What will our new normal look like? — How a pandemic changes college culture

As in-person instruction resumes and students flood back to campus, many wonder what university life will look like in the wake of COVID-19. Students are eager to get back to their lives and make up for lost time after months of confinement. Unfortunately, life as we knew it is gone. Now we must learn to adapt or risk serious illness. 

Studying in a crowded library, eating dinner with friends in the dining hall and exploring nightlife in the city are rites of passage for young adults. These little moments can make or break the college experience and contribute to personal growth.

Georgia State’s published guidelines for fall semester throw a wrench into many students’ expectations of college life. For campus residents, no guests are permitted in university housing. For a lot of students, college friends become a second family. Having individual space to host them is important for creating lasting bonds.

Now that students are expected to be alone all the time, a downfall in the mental health of the student body should be expected. 

Another guideline states that students are not allowed to attend parties or social gatherings. Some believe that events, such as frat parties or bar hopping, can still happen while wearing masks. It is unlikely that either of those events will be able to continue for more than several weeks when case numbers rise again.

Those choosing to self-isolate may experience other obstacles, such as an increased desire to use substances when alone to cope with the stress of COVID-19 conditions and the lack of normalcy. While these rules are put in place to protect the well-being of residents, they are bound to create or exacerbate feelings of sadness and anxiety.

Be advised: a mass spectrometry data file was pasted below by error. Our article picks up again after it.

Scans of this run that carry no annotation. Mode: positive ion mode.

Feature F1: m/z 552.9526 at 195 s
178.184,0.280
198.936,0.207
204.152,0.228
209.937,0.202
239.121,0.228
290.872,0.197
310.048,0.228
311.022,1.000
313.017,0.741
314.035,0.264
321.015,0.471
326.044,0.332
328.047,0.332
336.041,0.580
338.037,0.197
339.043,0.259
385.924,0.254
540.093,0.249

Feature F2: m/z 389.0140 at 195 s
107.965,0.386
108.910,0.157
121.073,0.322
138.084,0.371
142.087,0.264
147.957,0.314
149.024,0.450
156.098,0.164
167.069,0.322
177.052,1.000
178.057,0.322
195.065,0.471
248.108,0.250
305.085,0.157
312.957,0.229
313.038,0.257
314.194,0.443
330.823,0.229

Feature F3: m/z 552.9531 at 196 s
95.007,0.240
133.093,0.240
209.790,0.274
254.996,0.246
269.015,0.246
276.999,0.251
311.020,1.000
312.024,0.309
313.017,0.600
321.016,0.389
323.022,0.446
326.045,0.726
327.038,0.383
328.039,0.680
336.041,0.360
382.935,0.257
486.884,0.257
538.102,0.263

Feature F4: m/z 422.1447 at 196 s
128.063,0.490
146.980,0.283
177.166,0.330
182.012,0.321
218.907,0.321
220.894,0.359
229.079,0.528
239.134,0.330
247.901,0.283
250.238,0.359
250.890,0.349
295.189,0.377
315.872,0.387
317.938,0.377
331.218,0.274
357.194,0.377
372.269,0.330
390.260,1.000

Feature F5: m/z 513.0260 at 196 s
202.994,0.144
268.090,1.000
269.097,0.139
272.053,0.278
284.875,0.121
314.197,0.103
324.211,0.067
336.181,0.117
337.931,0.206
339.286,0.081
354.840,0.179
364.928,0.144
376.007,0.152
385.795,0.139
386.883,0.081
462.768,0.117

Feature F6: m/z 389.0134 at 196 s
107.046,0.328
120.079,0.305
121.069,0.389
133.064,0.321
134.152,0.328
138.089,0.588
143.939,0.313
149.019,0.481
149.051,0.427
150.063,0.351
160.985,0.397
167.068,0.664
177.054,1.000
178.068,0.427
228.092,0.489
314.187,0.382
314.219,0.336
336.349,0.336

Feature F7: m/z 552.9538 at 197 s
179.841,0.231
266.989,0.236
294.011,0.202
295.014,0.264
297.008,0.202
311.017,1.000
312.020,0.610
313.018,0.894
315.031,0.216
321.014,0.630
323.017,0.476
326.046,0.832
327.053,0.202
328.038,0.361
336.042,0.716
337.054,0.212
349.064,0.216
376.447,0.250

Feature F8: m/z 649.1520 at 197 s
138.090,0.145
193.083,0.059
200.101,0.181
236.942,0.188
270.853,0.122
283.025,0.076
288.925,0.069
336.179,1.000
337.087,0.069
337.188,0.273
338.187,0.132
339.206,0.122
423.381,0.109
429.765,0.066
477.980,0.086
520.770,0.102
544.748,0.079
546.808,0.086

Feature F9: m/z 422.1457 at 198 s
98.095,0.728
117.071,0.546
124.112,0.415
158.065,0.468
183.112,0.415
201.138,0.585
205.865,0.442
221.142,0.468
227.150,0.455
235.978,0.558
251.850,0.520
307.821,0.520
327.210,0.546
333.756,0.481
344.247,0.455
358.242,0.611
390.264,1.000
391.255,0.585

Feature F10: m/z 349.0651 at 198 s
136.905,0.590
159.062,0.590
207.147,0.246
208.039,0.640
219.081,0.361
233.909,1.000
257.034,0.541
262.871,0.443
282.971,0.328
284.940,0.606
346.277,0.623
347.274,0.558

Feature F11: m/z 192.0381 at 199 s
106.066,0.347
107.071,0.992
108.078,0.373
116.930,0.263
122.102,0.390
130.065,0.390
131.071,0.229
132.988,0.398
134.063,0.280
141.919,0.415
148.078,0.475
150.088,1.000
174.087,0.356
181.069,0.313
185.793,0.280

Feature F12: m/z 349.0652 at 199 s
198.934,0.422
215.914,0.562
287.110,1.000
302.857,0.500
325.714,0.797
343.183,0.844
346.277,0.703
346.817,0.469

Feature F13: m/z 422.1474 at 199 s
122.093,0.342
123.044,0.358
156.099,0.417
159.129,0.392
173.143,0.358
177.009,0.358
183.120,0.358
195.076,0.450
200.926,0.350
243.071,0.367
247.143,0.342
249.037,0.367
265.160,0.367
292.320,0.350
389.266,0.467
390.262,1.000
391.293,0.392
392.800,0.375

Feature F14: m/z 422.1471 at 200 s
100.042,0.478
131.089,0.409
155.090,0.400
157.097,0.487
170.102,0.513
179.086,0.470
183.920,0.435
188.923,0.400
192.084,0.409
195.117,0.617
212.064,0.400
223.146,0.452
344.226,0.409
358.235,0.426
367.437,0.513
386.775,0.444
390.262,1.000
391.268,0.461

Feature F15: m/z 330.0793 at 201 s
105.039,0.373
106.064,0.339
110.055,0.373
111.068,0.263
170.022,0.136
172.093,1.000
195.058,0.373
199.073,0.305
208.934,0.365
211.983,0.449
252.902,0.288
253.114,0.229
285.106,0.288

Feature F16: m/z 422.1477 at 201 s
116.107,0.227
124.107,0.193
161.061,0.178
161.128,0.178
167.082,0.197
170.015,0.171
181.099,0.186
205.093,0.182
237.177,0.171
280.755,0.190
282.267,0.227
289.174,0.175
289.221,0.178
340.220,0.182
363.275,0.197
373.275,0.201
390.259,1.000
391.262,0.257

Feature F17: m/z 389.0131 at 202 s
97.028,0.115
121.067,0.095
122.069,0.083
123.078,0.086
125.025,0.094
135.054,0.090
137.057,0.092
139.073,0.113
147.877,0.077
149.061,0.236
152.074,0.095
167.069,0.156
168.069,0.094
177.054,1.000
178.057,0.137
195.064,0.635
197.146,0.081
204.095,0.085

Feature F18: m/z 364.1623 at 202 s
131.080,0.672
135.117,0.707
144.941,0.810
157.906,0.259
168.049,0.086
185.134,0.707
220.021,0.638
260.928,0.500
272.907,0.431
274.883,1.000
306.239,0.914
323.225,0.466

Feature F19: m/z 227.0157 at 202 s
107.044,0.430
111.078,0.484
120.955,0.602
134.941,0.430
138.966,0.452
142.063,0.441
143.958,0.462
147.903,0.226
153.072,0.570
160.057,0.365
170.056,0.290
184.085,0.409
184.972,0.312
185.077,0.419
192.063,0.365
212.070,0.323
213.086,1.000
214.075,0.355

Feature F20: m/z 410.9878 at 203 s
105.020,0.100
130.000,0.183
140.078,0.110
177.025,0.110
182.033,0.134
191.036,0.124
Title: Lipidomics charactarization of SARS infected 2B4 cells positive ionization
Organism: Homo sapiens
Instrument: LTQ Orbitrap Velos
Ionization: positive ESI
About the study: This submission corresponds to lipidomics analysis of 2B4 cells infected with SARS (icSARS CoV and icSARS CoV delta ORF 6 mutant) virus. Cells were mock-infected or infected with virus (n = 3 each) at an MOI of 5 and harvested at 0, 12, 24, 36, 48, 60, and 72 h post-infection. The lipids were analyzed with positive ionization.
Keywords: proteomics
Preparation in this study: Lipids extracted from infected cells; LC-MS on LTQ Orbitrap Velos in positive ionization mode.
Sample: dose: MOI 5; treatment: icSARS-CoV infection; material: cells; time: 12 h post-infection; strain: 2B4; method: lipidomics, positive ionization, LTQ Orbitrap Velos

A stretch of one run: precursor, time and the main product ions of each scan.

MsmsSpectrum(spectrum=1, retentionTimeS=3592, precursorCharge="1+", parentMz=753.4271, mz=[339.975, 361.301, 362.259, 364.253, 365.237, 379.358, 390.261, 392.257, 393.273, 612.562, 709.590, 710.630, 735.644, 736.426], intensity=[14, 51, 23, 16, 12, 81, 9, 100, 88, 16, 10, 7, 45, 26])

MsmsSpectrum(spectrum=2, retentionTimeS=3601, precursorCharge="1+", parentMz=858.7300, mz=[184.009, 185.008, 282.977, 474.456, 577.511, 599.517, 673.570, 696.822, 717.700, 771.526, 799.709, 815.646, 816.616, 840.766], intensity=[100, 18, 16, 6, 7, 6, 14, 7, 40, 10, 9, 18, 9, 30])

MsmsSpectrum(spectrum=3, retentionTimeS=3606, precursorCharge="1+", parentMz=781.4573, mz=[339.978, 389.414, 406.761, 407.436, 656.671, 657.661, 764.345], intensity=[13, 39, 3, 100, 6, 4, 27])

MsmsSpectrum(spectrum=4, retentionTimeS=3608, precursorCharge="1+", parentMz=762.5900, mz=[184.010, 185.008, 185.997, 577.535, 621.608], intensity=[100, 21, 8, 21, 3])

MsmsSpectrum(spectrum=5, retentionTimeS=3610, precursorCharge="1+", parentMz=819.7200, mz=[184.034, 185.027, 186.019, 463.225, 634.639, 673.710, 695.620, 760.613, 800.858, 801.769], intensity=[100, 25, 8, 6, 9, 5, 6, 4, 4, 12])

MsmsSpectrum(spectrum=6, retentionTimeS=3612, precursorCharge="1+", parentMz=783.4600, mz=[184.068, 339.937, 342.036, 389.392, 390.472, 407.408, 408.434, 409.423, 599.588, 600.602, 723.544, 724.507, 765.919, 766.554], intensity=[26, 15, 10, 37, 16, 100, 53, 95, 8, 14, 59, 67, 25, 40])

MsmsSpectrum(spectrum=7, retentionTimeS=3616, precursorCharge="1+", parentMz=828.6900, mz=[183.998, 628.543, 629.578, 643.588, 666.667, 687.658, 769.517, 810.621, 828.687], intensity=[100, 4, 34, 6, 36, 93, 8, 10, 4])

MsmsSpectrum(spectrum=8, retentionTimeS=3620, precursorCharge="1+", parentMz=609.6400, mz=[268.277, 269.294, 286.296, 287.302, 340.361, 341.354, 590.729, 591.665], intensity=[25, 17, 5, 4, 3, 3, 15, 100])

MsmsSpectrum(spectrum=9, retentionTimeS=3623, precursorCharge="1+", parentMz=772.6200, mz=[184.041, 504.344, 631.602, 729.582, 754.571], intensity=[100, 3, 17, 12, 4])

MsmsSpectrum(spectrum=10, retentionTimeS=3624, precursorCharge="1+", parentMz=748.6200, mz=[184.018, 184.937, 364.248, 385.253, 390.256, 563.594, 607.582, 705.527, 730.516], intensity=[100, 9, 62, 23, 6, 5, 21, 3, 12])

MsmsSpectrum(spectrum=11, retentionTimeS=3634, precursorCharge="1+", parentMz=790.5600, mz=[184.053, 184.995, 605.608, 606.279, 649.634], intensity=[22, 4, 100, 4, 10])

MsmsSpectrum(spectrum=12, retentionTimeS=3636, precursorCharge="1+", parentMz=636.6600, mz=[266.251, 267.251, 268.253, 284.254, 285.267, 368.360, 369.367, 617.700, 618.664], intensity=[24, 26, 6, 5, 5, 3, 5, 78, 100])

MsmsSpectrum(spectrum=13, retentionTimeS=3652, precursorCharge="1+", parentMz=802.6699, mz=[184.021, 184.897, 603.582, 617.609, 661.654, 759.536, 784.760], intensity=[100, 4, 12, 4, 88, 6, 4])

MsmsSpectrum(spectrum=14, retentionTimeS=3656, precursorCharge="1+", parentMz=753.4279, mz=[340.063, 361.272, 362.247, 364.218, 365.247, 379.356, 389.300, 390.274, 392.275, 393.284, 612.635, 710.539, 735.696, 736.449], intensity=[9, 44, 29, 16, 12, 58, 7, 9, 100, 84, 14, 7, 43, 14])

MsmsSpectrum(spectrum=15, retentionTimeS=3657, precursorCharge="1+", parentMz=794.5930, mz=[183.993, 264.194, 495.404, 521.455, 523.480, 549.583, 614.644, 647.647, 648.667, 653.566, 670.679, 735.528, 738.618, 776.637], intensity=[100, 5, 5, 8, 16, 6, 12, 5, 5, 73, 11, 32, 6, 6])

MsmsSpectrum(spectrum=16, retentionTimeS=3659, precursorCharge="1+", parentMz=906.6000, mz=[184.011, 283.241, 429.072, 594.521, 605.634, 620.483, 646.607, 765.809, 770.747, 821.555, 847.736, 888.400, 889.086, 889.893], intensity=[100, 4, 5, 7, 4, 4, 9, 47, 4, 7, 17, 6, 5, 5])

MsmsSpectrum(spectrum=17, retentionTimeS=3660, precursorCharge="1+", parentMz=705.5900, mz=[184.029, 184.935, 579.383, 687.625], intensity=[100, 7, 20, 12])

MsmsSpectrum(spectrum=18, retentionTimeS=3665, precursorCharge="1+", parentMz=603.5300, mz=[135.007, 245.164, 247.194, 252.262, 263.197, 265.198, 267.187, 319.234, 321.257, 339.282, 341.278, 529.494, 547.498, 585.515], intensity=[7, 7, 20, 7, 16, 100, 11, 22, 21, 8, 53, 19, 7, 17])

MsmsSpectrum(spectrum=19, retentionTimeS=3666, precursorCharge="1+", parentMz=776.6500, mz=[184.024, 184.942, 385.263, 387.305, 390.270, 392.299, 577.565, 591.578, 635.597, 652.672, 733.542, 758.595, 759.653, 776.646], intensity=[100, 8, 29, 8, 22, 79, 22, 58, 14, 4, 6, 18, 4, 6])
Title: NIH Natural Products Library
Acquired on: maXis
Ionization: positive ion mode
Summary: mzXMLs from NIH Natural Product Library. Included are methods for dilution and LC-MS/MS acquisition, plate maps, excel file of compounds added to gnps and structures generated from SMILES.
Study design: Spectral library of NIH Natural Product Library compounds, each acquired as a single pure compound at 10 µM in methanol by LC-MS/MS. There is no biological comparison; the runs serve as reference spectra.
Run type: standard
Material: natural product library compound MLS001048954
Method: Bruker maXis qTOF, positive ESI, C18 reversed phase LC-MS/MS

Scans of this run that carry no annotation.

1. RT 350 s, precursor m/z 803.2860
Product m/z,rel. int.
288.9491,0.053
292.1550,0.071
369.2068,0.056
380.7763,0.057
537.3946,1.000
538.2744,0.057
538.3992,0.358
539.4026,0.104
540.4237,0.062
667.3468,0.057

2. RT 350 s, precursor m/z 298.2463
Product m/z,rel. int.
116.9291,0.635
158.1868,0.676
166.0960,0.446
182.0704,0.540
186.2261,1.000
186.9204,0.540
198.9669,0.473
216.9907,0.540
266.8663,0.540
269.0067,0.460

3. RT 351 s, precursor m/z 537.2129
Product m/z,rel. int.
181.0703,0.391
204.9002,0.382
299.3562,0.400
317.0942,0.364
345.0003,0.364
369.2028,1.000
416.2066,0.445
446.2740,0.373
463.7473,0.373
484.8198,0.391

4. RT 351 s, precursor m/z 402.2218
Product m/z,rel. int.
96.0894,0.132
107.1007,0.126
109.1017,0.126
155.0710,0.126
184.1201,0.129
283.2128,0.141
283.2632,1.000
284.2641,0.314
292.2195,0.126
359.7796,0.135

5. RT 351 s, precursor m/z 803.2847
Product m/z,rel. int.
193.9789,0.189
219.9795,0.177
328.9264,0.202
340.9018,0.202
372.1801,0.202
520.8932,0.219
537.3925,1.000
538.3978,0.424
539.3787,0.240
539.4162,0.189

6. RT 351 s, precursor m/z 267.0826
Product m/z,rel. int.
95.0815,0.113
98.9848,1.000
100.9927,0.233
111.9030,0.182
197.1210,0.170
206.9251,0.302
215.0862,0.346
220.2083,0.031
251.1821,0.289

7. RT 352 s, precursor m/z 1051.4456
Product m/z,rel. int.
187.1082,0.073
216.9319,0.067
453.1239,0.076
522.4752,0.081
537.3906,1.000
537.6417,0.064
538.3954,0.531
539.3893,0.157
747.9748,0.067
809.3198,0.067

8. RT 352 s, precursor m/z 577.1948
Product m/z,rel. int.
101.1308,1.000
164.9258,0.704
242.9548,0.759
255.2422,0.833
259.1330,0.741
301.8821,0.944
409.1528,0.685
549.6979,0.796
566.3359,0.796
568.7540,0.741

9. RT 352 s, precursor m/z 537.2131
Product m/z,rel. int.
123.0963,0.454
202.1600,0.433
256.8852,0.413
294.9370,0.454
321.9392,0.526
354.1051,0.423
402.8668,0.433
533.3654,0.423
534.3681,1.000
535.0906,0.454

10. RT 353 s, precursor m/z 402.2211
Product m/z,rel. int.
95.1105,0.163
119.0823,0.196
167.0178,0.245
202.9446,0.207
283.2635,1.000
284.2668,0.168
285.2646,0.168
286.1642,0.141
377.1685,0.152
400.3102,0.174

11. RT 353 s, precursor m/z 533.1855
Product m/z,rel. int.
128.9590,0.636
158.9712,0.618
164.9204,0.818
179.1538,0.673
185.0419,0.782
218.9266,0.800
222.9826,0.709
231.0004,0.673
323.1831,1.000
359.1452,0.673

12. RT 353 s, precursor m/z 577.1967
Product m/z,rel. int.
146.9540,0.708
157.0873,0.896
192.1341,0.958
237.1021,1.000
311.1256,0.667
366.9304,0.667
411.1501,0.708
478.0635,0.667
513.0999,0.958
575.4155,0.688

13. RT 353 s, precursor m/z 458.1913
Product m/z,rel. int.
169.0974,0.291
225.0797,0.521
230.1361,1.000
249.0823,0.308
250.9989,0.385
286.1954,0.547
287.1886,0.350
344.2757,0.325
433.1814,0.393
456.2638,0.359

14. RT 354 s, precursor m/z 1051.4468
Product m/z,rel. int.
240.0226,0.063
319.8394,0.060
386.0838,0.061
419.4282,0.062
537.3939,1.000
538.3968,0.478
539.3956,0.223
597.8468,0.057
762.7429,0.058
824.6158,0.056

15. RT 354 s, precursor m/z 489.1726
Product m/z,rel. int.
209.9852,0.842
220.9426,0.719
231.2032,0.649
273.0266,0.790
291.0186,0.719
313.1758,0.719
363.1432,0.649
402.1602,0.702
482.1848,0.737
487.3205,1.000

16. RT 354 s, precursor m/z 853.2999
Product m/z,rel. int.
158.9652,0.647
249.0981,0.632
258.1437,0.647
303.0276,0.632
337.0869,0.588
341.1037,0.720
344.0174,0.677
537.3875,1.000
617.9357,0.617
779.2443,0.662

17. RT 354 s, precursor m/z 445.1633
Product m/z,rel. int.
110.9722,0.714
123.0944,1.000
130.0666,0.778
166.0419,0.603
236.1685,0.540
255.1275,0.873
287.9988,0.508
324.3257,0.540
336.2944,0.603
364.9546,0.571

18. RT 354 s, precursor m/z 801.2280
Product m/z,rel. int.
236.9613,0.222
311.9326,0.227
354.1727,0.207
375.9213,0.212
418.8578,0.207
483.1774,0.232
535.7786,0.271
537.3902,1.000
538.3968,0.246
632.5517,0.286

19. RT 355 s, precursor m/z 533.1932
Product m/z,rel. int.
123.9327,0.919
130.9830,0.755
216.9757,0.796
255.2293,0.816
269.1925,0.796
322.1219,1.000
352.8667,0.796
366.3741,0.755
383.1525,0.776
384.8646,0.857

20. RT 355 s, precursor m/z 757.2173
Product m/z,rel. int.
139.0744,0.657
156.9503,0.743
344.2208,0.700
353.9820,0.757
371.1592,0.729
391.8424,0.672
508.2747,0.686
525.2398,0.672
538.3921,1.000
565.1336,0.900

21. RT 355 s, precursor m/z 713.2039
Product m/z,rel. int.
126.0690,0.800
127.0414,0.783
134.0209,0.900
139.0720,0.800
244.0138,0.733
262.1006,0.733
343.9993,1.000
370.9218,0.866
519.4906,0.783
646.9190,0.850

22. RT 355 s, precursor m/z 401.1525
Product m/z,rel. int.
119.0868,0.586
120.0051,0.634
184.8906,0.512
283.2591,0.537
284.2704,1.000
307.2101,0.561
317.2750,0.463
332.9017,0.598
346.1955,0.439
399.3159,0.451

For commuter students, this semester brings up an entirely different set of challenges. The blended learning model strips Georgia State of any individuality, mirroring a community college. 

Emma Nicholson, a sophomore, said that “[Georgia State] has always been different because it’s a commuter school.”

“We never really had school spirit,” she said. “With no activities on campus to unify students, the disconnect between us will continue to grow.” 

Lack of student unity and feelings of isolation were already an issue at Georgia State. Commuter students often get a lot of their social and educational needs met while on campus.

Whether it is at office hours with a professor or grabbing lunch at Chick-fil-A, public spaces are necessary. Those are places where commuter students create their college memories.

It is still unclear if the occupancy rate of places such as Student Center East or the library will be cut. If so, lots of commuter students will be displaced daily and be unable to have their needs met. 

The new college culture will be unfulfilling and draining. Georgia State’s approach is not sustainable, given its location and number of students. It is only a matter of time before we are sent home to do online classes. Unfortunately, many college students will not have the coming-of-age experiences that they anticipated.

Perhaps trial and error in the coming months will lead to creative yet safe forms of socialization. If not, COVID-19 could negatively impact students for years to come.